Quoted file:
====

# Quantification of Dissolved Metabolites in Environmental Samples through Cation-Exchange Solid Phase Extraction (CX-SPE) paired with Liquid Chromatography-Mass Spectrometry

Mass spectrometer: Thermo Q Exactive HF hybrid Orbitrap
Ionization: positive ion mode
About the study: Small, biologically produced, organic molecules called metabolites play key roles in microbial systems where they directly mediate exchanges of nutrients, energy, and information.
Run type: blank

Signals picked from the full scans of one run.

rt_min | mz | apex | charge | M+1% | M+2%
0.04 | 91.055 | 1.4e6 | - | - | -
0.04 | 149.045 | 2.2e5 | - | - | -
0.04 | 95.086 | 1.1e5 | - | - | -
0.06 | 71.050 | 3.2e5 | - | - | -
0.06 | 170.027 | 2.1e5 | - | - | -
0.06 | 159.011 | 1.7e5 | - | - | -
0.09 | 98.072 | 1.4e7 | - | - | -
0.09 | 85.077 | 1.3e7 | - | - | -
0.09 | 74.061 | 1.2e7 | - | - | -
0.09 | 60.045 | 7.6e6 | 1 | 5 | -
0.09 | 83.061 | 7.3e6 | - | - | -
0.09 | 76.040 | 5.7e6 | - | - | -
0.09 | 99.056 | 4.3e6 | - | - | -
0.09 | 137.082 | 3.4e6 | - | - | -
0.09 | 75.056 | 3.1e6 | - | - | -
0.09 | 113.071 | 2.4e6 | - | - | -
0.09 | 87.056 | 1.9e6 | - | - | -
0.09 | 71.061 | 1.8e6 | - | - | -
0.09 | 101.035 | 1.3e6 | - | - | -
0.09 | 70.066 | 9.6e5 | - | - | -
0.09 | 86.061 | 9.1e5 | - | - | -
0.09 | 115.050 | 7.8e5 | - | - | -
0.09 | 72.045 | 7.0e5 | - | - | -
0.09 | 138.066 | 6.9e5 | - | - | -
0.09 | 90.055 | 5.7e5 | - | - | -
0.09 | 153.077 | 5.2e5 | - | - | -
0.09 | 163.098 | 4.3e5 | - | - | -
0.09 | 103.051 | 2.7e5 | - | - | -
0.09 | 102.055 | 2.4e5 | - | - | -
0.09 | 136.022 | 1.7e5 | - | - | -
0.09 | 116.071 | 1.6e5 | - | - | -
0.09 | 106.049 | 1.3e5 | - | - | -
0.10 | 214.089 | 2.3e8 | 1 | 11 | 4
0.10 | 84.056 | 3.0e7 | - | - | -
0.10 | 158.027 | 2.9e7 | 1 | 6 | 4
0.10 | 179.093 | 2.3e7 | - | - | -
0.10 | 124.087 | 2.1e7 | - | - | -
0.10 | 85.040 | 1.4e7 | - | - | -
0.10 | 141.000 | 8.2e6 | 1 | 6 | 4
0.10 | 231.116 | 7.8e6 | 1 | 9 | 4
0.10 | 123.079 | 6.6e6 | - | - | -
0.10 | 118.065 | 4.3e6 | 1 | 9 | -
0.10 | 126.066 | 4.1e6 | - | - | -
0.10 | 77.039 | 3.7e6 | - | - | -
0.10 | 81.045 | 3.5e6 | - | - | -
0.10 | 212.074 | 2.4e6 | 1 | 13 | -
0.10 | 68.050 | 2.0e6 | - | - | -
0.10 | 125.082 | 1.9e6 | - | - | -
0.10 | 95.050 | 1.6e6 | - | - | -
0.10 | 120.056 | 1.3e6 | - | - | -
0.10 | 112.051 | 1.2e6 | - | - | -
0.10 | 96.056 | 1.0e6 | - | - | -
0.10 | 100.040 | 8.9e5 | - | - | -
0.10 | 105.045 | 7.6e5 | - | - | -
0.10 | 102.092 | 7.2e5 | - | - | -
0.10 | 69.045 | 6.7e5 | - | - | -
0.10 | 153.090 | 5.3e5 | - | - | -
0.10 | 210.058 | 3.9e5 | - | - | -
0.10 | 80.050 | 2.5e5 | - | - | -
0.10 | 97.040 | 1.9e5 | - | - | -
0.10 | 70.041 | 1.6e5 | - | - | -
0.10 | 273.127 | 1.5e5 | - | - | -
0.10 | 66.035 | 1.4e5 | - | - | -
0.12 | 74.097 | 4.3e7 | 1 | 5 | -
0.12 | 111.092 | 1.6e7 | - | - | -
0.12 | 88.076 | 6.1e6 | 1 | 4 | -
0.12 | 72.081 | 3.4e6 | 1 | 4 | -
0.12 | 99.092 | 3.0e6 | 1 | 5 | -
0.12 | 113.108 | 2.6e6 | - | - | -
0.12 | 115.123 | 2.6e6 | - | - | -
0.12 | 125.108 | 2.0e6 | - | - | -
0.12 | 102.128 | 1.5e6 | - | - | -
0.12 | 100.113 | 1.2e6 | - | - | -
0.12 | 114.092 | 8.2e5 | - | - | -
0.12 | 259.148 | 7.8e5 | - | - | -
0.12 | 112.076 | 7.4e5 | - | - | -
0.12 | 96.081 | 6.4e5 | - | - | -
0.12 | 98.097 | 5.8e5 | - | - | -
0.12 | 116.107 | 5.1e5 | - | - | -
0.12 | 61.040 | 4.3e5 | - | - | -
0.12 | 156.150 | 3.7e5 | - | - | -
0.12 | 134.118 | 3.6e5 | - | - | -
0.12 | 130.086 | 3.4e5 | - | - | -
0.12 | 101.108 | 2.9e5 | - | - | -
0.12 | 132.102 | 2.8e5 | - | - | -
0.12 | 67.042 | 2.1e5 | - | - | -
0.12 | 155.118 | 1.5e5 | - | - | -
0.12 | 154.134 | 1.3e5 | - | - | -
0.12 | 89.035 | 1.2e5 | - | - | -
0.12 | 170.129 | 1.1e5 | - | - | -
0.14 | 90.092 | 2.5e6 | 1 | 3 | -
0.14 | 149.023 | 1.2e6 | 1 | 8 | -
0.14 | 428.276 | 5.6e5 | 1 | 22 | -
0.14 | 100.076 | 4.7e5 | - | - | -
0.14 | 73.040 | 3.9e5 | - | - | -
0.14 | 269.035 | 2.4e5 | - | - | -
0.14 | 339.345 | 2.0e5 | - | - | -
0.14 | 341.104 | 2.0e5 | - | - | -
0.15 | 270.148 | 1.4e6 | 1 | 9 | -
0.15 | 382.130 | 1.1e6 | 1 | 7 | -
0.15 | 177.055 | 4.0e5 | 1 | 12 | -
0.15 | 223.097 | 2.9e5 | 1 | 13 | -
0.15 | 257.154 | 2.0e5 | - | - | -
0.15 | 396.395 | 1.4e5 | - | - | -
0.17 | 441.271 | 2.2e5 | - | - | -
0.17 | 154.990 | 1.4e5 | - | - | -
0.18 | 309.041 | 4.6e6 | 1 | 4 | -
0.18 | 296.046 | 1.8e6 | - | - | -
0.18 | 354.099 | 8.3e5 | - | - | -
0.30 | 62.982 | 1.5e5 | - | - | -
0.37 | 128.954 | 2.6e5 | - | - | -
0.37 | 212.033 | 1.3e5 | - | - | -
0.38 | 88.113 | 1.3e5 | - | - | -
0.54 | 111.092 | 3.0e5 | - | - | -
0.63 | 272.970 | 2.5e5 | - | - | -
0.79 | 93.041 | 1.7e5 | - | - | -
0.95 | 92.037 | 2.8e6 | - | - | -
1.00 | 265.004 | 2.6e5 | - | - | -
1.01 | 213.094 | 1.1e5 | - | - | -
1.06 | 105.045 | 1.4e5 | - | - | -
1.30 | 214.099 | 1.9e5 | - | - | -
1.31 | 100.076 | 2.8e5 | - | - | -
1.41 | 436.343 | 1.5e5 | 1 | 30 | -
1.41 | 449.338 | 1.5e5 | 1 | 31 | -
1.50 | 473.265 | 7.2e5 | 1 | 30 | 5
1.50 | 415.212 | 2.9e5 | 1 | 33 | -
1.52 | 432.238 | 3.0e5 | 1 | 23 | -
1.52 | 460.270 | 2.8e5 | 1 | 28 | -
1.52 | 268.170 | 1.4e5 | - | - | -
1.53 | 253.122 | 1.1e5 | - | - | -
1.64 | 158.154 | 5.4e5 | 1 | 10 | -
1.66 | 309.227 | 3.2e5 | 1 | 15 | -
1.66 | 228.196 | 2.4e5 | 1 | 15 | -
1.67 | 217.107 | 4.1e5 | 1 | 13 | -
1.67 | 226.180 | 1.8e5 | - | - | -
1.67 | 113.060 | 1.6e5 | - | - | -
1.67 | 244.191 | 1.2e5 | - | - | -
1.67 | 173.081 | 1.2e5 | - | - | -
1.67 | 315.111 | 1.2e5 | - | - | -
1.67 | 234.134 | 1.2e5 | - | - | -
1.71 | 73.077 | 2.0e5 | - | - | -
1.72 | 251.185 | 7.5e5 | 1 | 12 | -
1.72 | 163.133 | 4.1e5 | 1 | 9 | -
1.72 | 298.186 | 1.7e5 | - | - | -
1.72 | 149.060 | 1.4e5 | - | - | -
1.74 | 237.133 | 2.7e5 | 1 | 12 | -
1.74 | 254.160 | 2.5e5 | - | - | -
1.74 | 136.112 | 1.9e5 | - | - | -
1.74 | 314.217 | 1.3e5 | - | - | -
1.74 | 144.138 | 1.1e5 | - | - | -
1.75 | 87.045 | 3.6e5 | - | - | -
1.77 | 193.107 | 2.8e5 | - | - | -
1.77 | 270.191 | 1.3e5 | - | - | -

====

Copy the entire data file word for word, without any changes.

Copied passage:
# Quantification of Dissolved Metabolites in Environmental Samples through Cation-Exchange Solid Phase Extraction (CX-SPE) paired with Liquid Chromatography-Mass Spectrometry

Mass spectrometer: Thermo Q Exactive HF hybrid Orbitrap
Ionization: positive ion mode
About the study: Small, biologically produced, organic molecules called metabolites play key roles in microbial systems where they directly mediate exchanges of nutrients, energy, and information.
Run type: blank

Signals picked from the full scans of one run.

rt_min | mz | apex | charge | M+1% | M+2%
0.04 | 91.055 | 1.4e6 | - | - | -
0.04 | 149.045 | 2.2e5 | - | - | -
0.04 | 95.086 | 1.1e5 | - | - | -
0.06 | 71.050 | 3.2e5 | - | - | -
0.06 | 170.027 | 2.1e5 | - | - | -
0.06 | 159.011 | 1.7e5 | - | - | -
0.09 | 98.072 | 1.4e7 | - | - | -
0.09 | 85.077 | 1.3e7 | - | - | -
0.09 | 74.061 | 1.2e7 | - | - | -
0.09 | 60.045 | 7.6e6 | 1 | 5 | -
0.09 | 83.061 | 7.3e6 | - | - | -
0.09 | 76.040 | 5.7e6 | - | - | -
0.09 | 99.056 | 4.3e6 | - | - | -
0.09 | 137.082 | 3.4e6 | - | - | -
0.09 | 75.056 | 3.1e6 | - | - | -
0.09 | 113.071 | 2.4e6 | - | - | -
0.09 | 87.056 | 1.9e6 | - | - | -
0.09 | 71.061 | 1.8e6 | - | - | -
0.09 | 101.035 | 1.3e6 | - | - | -
0.09 | 70.066 | 9.6e5 | - | - | -
0.09 | 86.061 | 9.1e5 | - | - | -
0.09 | 115.050 | 7.8e5 | - | - | -
0.09 | 72.045 | 7.0e5 | - | - | -
0.09 | 138.066 | 6.9e5 | - | - | -
0.09 | 90.055 | 5.7e5 | - | - | -
0.09 | 153.077 | 5.2e5 | - | - | -
0.09 | 163.098 | 4.3e5 | - | - | -
0.09 | 103.051 | 2.7e5 | - | - | -
0.09 | 102.055 | 2.4e5 | - | - | -
0.09 | 136.022 | 1.7e5 | - | - | -
0.09 | 116.071 | 1.6e5 | - | - | -
0.09 | 106.049 | 1.3e5 | - | - | -
0.10 | 214.089 | 2.3e8 | 1 | 11 | 4
0.10 | 84.056 | 3.0e7 | - | - | -
0.10 | 158.027 | 2.9e7 | 1 | 6 | 4
0.10 | 179.093 | 2.3e7 | - | - | -
0.10 | 124.087 | 2.1e7 | - | - | -
0.10 | 85.040 | 1.4e7 | - | - | -
0.10 | 141.000 | 8.2e6 | 1 | 6 | 4
0.10 | 231.116 | 7.8e6 | 1 | 9 | 4
0.10 | 123.079 | 6.6e6 | - | - | -
0.10 | 118.065 | 4.3e6 | 1 | 9 | -
0.10 | 126.066 | 4.1e6 | - | - | -
0.10 | 77.039 | 3.7e6 | - | - | -
0.10 | 81.045 | 3.5e6 | - | - | -
0.10 | 212.074 | 2.4e6 | 1 | 13 | -
0.10 | 68.050 | 2.0e6 | - | - | -
0.10 | 125.082 | 1.9e6 | - | - | -
0.10 | 95.050 | 1.6e6 | - | - | -
0.10 | 120.056 | 1.3e6 | - | - | -
0.10 | 112.051 | 1.2e6 | - | - | -
0.10 | 96.056 | 1.0e6 | - | - | -
0.10 | 100.040 | 8.9e5 | - | - | -
0.10 | 105.045 | 7.6e5 | - | - | -
0.10 | 102.092 | 7.2e5 | - | - | -
0.10 | 69.045 | 6.7e5 | - | - | -
0.10 | 153.090 | 5.3e5 | - | - | -
0.10 | 210.058 | 3.9e5 | - | - | -
0.10 | 80.050 | 2.5e5 | - | - | -
0.10 | 97.040 | 1.9e5 | - | - | -
0.10 | 70.041 | 1.6e5 | - | - | -
0.10 | 273.127 | 1.5e5 | - | - | -
0.10 | 66.035 | 1.4e5 | - | - | -
0.12 | 74.097 | 4.3e7 | 1 | 5 | -
0.12 | 111.092 | 1.6e7 | - | - | -
0.12 | 88.076 | 6.1e6 | 1 | 4 | -
0.12 | 72.081 | 3.4e6 | 1 | 4 | -
0.12 | 99.092 | 3.0e6 | 1 | 5 | -
0.12 | 113.108 | 2.6e6 | - | - | -
0.12 | 115.123 | 2.6e6 | - | - | -
0.12 | 125.108 | 2.0e6 | - | - | -
0.12 | 102.128 | 1.5e6 | - | - | -
0.12 | 100.113 | 1.2e6 | - | - | -
0.12 | 114.092 | 8.2e5 | - | - | -
0.12 | 259.148 | 7.8e5 | - | - | -
0.12 | 112.076 | 7.4e5 | - | - | -
0.12 | 96.081 | 6.4e5 | - | - | -
0.12 | 98.097 | 5.8e5 | - | - | -
0.12 | 116.107 | 5.1e5 | - | - | -
0.12 | 61.040 | 4.3e5 | - | - | -
0.12 | 156.150 | 3.7e5 | - | - | -
0.12 | 134.118 | 3.6e5 | - | - | -
0.12 | 130.086 | 3.4e5 | - | - | -
0.12 | 101.108 | 2.9e5 | - | - | -
0.12 | 132.102 | 2.8e5 | - | - | -
0.12 | 67.042 | 2.1e5 | - | - | -
0.12 | 155.118 | 1.5e5 | - | - | -
0.12 | 154.134 | 1.3e5 | - | - | -
0.12 | 89.035 | 1.2e5 | - | - | -
0.12 | 170.129 | 1.1e5 | - | - | -
0.14 | 90.092 | 2.5e6 | 1 | 3 | -
0.14 | 149.023 | 1.2e6 | 1 | 8 | -
0.14 | 428.276 | 5.6e5 | 1 | 22 | -
0.14 | 100.076 | 4.7e5 | - | - | -
0.14 | 73.040 | 3.9e5 | - | - | -
0.14 | 269.035 | 2.4e5 | - | - | -
0.14 | 339.345 | 2.0e5 | - | - | -
0.14 | 341.104 | 2.0e5 | - | - | -
0.15 | 270.148 | 1.4e6 | 1 | 9 | -
0.15 | 382.130 | 1.1e6 | 1 | 7 | -
0.15 | 177.055 | 4.0e5 | 1 | 12 | -
0.15 | 223.097 | 2.9e5 | 1 | 13 | -
0.15 | 257.154 | 2.0e5 | - | - | -
0.15 | 396.395 | 1.4e5 | - | - | -
0.17 | 441.271 | 2.2e5 | - | - | -
0.17 | 154.990 | 1.4e5 | - | - | -
0.18 | 309.041 | 4.6e6 | 1 | 4 | -
0.18 | 296.046 | 1.8e6 | - | - | -
0.18 | 354.099 | 8.3e5 | - | - | -
0.30 | 62.982 | 1.5e5 | - | - | -
0.37 | 128.954 | 2.6e5 | - | - | -
0.37 | 212.033 | 1.3e5 | - | - | -
0.38 | 88.113 | 1.3e5 | - | - | -
0.54 | 111.092 | 3.0e5 | - | - | -
0.63 | 272.970 | 2.5e5 | - | - | -
0.79 | 93.041 | 1.7e5 | - | - | -
0.95 | 92.037 | 2.8e6 | - | - | -
1.00 | 265.004 | 2.6e5 | - | - | -
1.01 | 213.094 | 1.1e5 | - | - | -
1.06 | 105.045 | 1.4e5 | - | - | -
1.30 | 214.099 | 1.9e5 | - | - | -
1.31 | 100.076 | 2.8e5 | - | - | -
1.41 | 436.343 | 1.5e5 | 1 | 30 | -
1.41 | 449.338 | 1.5e5 | 1 | 31 | -
1.50 | 473.265 | 7.2e5 | 1 | 30 | 5
1.50 | 415.212 | 2.9e5 | 1 | 33 | -
1.52 | 432.238 | 3.0e5 | 1 | 23 | -
1.52 | 460.270 | 2.8e5 | 1 | 28 | -
1.52 | 268.170 | 1.4e5 | - | - | -
1.53 | 253.122 | 1.1e5 | - | - | -
1.64 | 158.154 | 5.4e5 | 1 | 10 | -
1.66 | 309.227 | 3.2e5 | 1 | 15 | -
1.66 | 228.196 | 2.4e5 | 1 | 15 | -
1.67 | 217.107 | 4.1e5 | 1 | 13 | -
1.67 | 226.180 | 1.8e5 | - | - | -
1.67 | 113.060 | 1.6e5 | - | - | -
1.67 | 244.191 | 1.2e5 | - | - | -
1.67 | 173.081 | 1.2e5 | - | - | -
1.67 | 315.111 | 1.2e5 | - | - | -
1.67 | 234.134 | 1.2e5 | - | - | -
1.71 | 73.077 | 2.0e5 | - | - | -
1.72 | 251.185 | 7.5e5 | 1 | 12 | -
1.72 | 163.133 | 4.1e5 | 1 | 9 | -
1.72 | 298.186 | 1.7e5 | - | - | -
1.72 | 149.060 | 1.4e5 | - | - | -
1.74 | 237.133 | 2.7e5 | 1 | 12 | -
1.74 | 254.160 | 2.5e5 | - | - | -
1.74 | 136.112 | 1.9e5 | - | - | -
1.74 | 314.217 | 1.3e5 | - | - | -
1.74 | 144.138 | 1.1e5 | - | - | -
1.75 | 87.045 | 3.6e5 | - | - | -
1.77 | 193.107 | 2.8e5 | - | - | -
1.77 | 270.191 | 1.3e5 | - | - | -